August 2016 marks a watershed in my life. My primordial bond was snapped that month. For as long as I live, I know, I’ll divide my life into two phases – with and without Ma, before and after August 2016.
Today was Srishti’s first encounter with snow, on her way to school. She didn’t like it! We had been warned of the snow in weather reports earlier in the week. The Dutch welcome it, of course, fond as they are of winter sports and disappointed that they have been for the last few years for not being able to ski enough or at all. Skiing comes as naturally to them as cycling and they love to do it on natural ice.
For quite a while after my daughter Srishti’s birth, my life centred round GELDERLANDPLEIN, the local mall in our neighbourhood in South Amsterdam, a mere 8-minute walk from our building. The word “Mall” conjures up visions of pleasure shopping, I know – but what I’m referring to is worlds away from that. For my ‘shopping’, for more than 4 years, has basically been doing the rounds of ETOS (for all manner of baby stuff), HEMA (household items) and ALBERT HEIJN (groceries).
Please don’t believe what they show on the ‘saas-bahu’ serials in India – the relationship between the ‘bahus’ (sisters-in-laws) of a joint household need not be all jealousy, hatred, intrigue and back-stabbing. There can be love, friendship and solidarity, too – not despite the circumstances, but because of it; as the common experience of being ‘bahus’ of a joint-family, and all that it entails, can be a great bond.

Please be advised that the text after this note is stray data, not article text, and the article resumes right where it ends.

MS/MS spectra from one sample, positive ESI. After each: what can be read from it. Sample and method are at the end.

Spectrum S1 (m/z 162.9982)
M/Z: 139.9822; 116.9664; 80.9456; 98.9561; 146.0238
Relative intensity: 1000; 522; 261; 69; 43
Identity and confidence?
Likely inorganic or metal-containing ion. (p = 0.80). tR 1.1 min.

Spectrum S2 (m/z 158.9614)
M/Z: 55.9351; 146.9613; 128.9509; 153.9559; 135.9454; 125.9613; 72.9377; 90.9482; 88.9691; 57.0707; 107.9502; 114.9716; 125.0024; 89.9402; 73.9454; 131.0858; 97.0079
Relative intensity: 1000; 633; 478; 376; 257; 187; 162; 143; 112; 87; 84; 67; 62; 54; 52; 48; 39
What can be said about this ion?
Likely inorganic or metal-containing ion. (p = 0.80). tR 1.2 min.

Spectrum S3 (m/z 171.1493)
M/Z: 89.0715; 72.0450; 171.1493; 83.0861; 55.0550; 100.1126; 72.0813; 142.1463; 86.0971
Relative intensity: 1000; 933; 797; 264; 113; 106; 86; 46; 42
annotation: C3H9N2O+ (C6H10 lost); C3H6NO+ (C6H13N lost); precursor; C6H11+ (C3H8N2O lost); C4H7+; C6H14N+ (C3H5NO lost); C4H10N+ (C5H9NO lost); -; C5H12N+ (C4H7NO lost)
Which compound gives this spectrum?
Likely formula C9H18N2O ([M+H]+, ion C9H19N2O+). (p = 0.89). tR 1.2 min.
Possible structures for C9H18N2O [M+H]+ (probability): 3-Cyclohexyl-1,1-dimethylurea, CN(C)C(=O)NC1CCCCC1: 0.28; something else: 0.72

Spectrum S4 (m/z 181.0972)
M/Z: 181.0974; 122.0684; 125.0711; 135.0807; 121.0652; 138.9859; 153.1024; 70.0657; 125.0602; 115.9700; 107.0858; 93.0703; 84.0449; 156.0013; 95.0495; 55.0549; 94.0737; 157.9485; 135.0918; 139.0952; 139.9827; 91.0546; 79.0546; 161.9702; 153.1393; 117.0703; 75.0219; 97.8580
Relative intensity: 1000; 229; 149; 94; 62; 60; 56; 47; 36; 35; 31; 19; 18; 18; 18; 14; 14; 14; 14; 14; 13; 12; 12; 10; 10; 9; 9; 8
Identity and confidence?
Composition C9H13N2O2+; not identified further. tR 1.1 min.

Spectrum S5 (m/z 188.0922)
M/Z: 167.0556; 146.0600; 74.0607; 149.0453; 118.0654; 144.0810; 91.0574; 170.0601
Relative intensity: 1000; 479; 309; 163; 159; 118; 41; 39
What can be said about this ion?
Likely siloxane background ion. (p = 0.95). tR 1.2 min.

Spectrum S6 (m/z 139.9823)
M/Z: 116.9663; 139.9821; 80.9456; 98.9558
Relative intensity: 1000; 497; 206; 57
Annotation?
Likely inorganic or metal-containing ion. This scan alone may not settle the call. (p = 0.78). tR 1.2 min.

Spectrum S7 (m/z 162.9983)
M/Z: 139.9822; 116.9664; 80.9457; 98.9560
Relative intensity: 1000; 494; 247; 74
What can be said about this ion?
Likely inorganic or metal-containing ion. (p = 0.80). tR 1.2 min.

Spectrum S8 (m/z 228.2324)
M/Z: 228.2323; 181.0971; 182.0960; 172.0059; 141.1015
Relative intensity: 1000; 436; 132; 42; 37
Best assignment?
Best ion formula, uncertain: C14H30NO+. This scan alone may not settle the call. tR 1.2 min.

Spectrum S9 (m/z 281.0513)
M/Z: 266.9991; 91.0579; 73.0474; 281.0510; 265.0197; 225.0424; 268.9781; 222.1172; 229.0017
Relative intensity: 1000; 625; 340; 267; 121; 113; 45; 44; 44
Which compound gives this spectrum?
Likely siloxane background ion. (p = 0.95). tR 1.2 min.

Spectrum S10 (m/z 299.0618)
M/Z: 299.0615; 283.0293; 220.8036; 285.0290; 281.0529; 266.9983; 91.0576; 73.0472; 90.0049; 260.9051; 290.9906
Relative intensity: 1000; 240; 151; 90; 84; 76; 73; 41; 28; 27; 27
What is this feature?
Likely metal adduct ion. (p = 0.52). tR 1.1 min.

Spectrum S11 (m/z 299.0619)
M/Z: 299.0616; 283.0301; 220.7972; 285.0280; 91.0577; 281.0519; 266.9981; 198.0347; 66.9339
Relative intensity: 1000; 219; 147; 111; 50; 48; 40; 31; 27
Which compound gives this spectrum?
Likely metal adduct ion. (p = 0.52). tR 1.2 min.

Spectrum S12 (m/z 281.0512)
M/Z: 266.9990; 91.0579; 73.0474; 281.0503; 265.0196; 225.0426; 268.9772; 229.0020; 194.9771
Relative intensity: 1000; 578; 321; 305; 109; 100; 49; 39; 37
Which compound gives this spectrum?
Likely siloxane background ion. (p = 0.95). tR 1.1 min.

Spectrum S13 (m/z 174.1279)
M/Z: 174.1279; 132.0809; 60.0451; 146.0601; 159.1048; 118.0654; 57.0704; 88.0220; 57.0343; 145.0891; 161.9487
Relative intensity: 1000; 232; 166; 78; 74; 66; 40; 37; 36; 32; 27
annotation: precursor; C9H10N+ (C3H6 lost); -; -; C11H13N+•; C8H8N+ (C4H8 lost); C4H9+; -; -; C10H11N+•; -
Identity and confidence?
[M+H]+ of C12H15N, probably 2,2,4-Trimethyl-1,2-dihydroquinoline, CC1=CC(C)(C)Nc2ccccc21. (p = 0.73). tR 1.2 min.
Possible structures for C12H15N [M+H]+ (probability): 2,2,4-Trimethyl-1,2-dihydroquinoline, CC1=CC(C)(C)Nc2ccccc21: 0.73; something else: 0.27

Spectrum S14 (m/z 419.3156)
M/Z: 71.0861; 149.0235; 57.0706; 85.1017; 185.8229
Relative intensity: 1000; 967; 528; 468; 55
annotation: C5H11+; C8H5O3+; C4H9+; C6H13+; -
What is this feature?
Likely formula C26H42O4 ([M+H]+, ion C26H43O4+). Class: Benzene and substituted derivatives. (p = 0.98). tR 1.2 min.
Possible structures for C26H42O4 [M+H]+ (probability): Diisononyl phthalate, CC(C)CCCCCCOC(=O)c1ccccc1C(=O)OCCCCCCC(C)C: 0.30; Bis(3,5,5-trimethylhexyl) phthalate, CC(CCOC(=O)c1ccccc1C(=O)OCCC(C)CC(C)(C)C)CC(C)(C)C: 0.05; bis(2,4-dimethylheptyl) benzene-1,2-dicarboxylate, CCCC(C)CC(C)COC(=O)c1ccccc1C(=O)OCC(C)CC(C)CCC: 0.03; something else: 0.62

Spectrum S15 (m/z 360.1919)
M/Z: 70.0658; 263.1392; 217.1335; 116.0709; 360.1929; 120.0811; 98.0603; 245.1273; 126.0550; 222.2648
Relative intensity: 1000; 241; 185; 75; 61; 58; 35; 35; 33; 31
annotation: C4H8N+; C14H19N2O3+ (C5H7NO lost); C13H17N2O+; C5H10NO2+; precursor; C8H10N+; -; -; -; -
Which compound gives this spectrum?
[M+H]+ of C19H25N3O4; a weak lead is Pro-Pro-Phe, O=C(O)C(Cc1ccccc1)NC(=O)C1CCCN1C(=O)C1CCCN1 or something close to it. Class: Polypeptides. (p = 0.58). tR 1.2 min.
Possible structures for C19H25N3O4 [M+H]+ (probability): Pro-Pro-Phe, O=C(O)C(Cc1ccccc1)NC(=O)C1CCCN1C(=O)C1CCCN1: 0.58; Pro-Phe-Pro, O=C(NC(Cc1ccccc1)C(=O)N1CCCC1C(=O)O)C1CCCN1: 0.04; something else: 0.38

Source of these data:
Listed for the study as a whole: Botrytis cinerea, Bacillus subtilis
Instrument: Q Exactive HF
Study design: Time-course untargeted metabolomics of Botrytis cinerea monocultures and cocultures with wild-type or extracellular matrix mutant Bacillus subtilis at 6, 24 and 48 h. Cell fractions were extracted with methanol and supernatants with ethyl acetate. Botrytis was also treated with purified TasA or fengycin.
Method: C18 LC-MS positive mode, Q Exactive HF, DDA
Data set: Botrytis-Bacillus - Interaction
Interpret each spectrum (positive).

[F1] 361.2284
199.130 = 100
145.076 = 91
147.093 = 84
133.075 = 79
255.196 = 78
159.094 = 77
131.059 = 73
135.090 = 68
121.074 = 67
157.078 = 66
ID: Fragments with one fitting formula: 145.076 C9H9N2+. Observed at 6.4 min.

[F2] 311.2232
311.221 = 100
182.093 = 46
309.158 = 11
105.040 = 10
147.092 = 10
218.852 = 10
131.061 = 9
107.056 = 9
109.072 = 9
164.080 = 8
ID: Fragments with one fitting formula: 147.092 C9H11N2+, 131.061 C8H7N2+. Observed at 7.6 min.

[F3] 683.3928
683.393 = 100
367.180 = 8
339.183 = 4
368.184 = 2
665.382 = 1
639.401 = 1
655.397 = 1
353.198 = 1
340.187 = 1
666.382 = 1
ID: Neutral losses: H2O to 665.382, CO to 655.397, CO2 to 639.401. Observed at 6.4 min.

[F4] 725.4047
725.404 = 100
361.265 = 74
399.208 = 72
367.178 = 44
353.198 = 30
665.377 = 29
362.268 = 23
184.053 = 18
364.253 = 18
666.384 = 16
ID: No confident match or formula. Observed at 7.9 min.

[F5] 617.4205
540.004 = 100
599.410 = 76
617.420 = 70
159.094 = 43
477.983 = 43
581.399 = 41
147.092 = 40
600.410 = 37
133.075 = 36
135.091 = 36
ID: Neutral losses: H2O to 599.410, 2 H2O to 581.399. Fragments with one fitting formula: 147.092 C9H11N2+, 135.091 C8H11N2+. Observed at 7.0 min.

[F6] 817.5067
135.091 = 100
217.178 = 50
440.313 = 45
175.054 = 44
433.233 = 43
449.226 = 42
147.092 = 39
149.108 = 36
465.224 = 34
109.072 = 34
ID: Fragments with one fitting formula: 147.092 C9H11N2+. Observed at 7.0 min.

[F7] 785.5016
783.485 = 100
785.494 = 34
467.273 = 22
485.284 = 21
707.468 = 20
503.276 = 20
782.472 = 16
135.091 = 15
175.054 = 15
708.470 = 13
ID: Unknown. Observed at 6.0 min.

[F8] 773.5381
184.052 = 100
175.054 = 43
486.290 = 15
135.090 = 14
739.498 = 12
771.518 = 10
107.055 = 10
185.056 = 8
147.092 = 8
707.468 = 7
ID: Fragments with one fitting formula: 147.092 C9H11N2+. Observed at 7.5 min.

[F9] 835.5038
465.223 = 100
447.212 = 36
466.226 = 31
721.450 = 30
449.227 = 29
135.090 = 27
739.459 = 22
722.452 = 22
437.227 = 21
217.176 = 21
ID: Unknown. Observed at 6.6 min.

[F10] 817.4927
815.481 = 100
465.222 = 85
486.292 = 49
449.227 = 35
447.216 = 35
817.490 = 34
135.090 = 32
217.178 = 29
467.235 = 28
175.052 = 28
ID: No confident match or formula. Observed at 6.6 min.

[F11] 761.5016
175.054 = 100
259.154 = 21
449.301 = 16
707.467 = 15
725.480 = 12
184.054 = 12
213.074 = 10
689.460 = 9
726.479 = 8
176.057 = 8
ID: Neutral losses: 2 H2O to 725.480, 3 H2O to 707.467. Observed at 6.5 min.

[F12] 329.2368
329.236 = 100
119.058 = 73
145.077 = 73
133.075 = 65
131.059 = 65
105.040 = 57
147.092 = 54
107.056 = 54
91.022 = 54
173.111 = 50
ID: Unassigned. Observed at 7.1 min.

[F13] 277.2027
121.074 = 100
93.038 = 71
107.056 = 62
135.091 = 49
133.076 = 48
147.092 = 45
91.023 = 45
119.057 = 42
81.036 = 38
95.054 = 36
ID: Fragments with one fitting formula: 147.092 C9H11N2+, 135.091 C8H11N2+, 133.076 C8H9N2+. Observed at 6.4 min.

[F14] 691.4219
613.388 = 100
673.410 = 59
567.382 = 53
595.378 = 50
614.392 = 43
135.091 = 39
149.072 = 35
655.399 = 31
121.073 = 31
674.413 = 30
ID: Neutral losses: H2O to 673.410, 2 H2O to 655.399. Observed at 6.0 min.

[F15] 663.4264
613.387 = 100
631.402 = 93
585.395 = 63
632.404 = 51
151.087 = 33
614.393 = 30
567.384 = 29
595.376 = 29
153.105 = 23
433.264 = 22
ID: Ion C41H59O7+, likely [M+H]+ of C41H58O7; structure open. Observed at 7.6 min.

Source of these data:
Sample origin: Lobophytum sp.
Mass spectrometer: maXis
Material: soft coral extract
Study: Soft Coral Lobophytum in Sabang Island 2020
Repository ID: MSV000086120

My bond with Srishti predates the womb. She had been a spectral presence in my life long before she was born – through all my years of waiting to be a mother. I’d always wanted a daughter and that’s how she came to me, in myriad visions: at nights, I would mostly imagine a baby, snuggling against me; but during the day, I would see a small girl – playing, singing, swinging, reading…. [I took mental snapshots of her --- she hovered, just beyond the pale of touch.]…
Distance, they say, lends enchantment to the view. It – the distance of both space and time – also gives fresh perspectives to relationships. Having lived almost a decade away from India and my loved ones, I am now able to see my relationships in a new light, in a way I would never have otherwise. And this applies most potently to the closest of all my relationships – with my parents.
When the world is white outside your window, you will have to stand and stare. Especially if you are a creature from the tropics. You may curse the weather in whichever part of the white world you are (pun intended) – curse it when for months morning can’t be distinguished from evening; when everybody insists on wearing black, making the bleak landscape even more depressing; when the flu is a recurrent companion and the overcoat becomes an extension of yourself.
Bengalis are notorious for their associations. Whichever part of the world you may live, you are sure to find the Bengali diaspora creating their little Bengal – where incorrigible foodies (read men) frequently get together to have machh-misti-and-more; self-conscious beauties are forever desperate to show off their latest sarees and jewellery; and their reluctant children are constantly (and unsuccessfully) coaxed into appreciating and propagating ‘Bengali culture’: with nach, gaan, abritti, natok – mostly ‘Rabindrik’.